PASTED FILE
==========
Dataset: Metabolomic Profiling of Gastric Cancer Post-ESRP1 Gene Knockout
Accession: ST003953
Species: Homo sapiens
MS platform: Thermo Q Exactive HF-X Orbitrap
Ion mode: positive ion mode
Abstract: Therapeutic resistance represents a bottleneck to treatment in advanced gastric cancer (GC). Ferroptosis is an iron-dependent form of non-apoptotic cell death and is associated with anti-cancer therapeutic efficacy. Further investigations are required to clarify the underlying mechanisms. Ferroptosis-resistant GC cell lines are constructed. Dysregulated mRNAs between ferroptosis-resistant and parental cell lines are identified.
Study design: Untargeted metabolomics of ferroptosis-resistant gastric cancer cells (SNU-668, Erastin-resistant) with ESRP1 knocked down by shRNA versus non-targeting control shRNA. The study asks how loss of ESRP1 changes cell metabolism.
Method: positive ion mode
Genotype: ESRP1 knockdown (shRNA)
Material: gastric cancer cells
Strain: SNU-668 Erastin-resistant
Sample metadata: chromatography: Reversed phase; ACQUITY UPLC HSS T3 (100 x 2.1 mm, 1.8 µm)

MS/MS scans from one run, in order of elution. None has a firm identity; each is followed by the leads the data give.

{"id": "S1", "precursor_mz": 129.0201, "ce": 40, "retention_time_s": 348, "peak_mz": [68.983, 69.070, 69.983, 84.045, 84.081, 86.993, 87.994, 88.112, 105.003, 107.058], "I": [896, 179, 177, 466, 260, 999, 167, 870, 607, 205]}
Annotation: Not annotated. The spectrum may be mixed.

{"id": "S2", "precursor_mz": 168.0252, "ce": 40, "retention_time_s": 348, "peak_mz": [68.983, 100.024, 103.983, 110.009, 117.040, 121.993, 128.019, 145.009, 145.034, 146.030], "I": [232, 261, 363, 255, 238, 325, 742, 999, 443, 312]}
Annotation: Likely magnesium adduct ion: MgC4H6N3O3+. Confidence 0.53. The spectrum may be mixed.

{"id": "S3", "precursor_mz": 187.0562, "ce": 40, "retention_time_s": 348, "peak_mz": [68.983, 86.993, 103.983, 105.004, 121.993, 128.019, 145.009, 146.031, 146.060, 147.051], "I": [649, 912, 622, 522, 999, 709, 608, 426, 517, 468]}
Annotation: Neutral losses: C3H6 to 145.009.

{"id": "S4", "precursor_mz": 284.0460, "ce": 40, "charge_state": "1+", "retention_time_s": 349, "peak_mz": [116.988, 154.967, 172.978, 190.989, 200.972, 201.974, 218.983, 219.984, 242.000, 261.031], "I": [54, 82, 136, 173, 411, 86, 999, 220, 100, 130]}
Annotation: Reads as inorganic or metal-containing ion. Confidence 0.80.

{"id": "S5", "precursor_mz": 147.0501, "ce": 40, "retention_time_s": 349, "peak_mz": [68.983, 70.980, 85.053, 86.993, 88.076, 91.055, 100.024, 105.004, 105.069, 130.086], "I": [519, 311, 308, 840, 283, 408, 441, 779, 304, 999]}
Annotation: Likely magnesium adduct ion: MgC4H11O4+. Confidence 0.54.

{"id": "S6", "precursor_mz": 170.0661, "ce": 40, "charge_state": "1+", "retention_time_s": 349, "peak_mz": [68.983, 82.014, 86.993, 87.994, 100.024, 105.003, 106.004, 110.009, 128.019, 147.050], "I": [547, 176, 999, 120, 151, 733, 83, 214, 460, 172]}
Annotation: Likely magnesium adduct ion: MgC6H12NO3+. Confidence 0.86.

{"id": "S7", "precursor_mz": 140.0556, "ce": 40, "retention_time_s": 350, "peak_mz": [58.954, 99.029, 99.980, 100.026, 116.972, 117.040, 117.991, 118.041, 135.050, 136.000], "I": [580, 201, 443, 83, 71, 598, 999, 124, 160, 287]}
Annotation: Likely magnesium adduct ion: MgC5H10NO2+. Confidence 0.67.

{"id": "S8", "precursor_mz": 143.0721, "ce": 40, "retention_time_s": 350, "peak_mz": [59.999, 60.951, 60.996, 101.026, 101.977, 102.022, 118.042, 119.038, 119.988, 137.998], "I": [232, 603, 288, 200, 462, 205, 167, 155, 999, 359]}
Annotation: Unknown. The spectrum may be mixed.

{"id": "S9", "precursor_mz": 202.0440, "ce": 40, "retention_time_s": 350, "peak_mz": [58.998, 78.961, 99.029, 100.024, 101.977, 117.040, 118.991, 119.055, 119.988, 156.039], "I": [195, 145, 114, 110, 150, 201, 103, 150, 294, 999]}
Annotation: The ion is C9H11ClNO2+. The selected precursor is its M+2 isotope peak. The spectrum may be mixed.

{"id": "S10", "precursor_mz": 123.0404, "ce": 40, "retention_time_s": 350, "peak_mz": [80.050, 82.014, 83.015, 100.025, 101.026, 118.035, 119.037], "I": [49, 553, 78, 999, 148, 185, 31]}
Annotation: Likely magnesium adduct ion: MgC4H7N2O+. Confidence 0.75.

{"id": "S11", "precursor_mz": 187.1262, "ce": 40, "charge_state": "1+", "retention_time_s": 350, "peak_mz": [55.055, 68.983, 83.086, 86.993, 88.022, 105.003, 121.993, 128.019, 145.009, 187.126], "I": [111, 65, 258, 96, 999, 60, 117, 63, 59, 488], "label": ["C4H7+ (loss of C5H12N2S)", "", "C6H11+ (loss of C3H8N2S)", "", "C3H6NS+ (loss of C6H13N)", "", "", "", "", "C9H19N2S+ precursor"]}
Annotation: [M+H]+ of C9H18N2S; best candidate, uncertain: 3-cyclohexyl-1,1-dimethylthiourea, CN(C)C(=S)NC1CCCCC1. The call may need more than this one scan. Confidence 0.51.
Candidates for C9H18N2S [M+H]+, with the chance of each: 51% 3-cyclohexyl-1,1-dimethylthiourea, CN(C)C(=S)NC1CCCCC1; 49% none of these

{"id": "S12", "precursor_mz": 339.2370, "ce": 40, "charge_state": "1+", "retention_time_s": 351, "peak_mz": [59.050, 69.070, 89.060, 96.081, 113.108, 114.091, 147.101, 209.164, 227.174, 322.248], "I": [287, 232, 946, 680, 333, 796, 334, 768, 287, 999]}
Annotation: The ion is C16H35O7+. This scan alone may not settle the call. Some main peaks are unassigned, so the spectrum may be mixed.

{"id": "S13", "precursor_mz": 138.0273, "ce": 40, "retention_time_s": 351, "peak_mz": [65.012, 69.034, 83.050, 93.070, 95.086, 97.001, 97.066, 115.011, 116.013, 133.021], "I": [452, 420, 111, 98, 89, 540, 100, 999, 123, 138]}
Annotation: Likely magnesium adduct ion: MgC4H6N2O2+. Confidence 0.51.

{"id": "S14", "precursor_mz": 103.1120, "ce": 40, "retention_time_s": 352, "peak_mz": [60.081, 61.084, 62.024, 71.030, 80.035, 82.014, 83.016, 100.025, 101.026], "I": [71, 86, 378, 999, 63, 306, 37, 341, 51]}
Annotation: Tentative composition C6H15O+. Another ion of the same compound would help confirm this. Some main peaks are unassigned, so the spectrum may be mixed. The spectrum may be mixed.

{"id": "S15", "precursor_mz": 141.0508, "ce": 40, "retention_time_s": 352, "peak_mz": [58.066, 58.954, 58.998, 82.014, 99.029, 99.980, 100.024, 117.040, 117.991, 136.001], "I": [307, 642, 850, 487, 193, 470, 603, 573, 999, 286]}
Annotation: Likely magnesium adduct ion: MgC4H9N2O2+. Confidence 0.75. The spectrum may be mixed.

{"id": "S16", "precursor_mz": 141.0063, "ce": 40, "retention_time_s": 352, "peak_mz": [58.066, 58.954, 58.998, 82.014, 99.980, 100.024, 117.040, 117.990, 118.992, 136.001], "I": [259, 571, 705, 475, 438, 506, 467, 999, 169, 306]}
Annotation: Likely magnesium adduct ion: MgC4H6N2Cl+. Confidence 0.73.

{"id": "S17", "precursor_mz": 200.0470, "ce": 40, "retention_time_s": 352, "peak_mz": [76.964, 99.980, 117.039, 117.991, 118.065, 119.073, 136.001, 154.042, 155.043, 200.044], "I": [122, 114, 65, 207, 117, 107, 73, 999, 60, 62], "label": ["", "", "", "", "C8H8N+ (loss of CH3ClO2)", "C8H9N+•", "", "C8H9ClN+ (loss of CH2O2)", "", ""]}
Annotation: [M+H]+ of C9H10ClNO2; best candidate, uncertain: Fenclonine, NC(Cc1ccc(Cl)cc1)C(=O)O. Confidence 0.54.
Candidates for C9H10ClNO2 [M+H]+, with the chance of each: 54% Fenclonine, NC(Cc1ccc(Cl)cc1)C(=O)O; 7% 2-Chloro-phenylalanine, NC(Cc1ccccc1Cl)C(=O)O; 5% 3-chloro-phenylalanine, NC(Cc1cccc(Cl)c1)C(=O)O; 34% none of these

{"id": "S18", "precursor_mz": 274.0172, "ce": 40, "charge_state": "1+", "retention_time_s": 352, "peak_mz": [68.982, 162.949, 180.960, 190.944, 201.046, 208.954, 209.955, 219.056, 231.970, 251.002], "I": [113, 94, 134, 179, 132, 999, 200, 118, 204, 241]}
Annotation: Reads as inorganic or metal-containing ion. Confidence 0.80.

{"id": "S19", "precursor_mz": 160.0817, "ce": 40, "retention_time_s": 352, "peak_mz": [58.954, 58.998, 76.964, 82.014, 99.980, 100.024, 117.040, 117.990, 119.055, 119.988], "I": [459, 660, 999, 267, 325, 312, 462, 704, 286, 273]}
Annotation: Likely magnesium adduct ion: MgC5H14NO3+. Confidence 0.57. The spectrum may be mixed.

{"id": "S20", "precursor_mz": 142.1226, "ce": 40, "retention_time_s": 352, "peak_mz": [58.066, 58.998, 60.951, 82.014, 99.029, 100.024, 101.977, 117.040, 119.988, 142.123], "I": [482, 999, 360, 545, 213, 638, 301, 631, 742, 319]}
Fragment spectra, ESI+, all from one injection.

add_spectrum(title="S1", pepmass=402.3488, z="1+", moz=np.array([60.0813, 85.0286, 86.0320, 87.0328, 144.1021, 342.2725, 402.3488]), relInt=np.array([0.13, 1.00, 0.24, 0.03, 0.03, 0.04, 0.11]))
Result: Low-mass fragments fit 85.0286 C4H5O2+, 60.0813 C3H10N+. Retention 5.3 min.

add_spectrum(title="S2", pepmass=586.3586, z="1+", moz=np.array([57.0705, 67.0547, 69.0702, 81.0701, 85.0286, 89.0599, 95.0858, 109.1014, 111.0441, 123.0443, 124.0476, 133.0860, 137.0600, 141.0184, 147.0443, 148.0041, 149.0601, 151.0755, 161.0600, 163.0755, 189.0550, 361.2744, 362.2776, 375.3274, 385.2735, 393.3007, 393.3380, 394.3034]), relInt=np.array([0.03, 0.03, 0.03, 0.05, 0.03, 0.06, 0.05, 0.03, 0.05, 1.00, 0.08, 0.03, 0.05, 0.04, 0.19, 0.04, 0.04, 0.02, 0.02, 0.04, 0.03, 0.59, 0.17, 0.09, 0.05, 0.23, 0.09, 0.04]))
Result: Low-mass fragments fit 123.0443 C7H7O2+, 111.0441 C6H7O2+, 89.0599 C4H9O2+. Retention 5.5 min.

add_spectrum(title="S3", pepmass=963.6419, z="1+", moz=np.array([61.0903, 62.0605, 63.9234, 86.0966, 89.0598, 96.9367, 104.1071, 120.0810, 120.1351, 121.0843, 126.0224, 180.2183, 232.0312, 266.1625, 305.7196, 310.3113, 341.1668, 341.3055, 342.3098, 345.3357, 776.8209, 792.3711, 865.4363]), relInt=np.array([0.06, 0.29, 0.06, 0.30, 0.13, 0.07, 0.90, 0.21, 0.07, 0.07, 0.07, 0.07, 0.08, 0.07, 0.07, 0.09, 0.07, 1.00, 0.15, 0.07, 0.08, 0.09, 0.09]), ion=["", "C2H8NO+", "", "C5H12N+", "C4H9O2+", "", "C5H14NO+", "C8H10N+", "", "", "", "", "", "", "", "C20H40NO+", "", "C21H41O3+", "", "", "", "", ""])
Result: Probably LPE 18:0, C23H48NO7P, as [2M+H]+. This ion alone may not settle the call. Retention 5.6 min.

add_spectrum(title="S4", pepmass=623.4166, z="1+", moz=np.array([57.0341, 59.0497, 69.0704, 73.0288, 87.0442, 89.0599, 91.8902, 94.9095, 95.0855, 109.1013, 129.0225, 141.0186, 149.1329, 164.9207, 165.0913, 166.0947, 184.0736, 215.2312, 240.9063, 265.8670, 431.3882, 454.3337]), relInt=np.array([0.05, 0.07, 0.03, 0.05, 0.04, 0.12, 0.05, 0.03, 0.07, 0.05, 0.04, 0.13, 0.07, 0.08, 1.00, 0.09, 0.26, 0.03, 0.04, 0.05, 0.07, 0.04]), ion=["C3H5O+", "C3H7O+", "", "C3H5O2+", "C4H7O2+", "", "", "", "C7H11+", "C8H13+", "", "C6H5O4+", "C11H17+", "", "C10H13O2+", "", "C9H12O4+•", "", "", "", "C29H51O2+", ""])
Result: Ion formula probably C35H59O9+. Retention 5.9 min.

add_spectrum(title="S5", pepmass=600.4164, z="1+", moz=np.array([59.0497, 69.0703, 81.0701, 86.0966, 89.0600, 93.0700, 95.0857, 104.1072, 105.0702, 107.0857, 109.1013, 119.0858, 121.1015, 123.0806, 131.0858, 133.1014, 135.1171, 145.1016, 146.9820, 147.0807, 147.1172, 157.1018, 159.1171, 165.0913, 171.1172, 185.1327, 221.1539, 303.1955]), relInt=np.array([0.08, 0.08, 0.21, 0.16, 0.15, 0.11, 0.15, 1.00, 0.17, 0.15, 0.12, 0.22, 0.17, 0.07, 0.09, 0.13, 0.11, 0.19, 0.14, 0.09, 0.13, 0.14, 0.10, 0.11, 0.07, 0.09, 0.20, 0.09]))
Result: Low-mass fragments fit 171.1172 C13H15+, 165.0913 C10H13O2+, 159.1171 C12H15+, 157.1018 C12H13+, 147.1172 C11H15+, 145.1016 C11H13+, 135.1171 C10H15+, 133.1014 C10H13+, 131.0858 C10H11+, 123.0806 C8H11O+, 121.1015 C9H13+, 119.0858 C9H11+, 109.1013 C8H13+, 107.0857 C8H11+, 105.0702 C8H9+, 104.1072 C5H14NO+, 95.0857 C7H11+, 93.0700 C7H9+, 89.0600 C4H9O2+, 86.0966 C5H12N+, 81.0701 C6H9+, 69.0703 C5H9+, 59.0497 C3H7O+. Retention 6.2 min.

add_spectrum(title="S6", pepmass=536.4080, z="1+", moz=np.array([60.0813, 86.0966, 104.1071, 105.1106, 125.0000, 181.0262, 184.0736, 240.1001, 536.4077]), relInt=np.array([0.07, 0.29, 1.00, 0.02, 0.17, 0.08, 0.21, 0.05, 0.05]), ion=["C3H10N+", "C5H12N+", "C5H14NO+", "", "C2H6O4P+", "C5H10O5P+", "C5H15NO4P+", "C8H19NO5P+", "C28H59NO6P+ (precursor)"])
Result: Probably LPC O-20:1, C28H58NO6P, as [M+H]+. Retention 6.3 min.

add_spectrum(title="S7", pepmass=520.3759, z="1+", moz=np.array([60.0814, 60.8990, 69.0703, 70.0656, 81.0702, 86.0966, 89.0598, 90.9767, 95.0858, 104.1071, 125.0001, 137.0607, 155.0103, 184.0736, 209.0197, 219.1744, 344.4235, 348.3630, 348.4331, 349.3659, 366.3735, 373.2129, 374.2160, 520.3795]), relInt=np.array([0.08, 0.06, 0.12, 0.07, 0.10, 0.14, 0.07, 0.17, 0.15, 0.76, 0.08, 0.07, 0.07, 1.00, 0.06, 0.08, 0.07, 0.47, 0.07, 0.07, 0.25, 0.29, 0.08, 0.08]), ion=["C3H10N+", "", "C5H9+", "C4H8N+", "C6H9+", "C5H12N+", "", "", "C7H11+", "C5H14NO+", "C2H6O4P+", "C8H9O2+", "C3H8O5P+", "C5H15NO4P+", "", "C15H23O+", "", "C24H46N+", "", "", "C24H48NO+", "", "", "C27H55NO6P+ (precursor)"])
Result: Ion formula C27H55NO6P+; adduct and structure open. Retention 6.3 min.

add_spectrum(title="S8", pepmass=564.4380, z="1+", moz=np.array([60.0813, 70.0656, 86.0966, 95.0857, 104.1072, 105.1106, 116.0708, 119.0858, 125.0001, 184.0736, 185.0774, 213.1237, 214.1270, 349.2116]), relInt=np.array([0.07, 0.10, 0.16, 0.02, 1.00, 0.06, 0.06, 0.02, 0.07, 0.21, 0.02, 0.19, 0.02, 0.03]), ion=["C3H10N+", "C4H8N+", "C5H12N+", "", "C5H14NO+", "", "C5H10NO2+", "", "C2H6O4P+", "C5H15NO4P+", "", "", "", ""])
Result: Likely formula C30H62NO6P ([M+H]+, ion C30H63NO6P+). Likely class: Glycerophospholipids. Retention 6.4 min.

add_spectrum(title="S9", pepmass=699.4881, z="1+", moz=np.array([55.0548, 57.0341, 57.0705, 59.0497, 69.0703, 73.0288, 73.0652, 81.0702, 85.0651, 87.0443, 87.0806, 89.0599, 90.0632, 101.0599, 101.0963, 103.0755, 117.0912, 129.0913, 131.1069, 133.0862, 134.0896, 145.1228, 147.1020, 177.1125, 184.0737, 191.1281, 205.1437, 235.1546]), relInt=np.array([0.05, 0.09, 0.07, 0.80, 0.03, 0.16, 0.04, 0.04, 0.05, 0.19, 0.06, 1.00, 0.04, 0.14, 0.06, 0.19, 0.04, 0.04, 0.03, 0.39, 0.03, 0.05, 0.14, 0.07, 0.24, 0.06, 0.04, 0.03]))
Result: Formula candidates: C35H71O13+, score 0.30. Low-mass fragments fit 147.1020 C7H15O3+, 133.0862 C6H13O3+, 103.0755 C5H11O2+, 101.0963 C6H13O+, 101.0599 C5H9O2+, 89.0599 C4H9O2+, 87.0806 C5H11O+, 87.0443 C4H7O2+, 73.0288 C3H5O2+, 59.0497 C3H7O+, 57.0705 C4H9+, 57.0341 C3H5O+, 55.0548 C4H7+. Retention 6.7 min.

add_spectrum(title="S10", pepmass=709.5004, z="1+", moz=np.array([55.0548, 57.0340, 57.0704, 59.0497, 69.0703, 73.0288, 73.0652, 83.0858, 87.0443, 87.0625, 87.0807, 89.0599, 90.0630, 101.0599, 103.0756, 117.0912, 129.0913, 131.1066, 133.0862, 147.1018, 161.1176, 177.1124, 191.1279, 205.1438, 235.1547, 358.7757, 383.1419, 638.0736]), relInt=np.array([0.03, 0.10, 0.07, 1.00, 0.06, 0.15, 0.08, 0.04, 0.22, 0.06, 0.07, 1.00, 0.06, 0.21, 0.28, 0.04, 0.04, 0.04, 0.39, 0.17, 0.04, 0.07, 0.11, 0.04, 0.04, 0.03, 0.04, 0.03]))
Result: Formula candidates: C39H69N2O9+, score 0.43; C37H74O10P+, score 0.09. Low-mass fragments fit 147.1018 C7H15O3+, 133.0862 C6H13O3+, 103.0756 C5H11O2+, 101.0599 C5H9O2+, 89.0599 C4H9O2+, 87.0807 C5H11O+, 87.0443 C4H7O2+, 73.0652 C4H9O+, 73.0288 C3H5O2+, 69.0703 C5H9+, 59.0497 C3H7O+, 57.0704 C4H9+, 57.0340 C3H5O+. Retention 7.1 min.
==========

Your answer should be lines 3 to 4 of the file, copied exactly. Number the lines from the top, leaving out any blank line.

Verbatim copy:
Species: Homo sapiens
MS platform: Thermo Q Exactive HF-X Orbitrap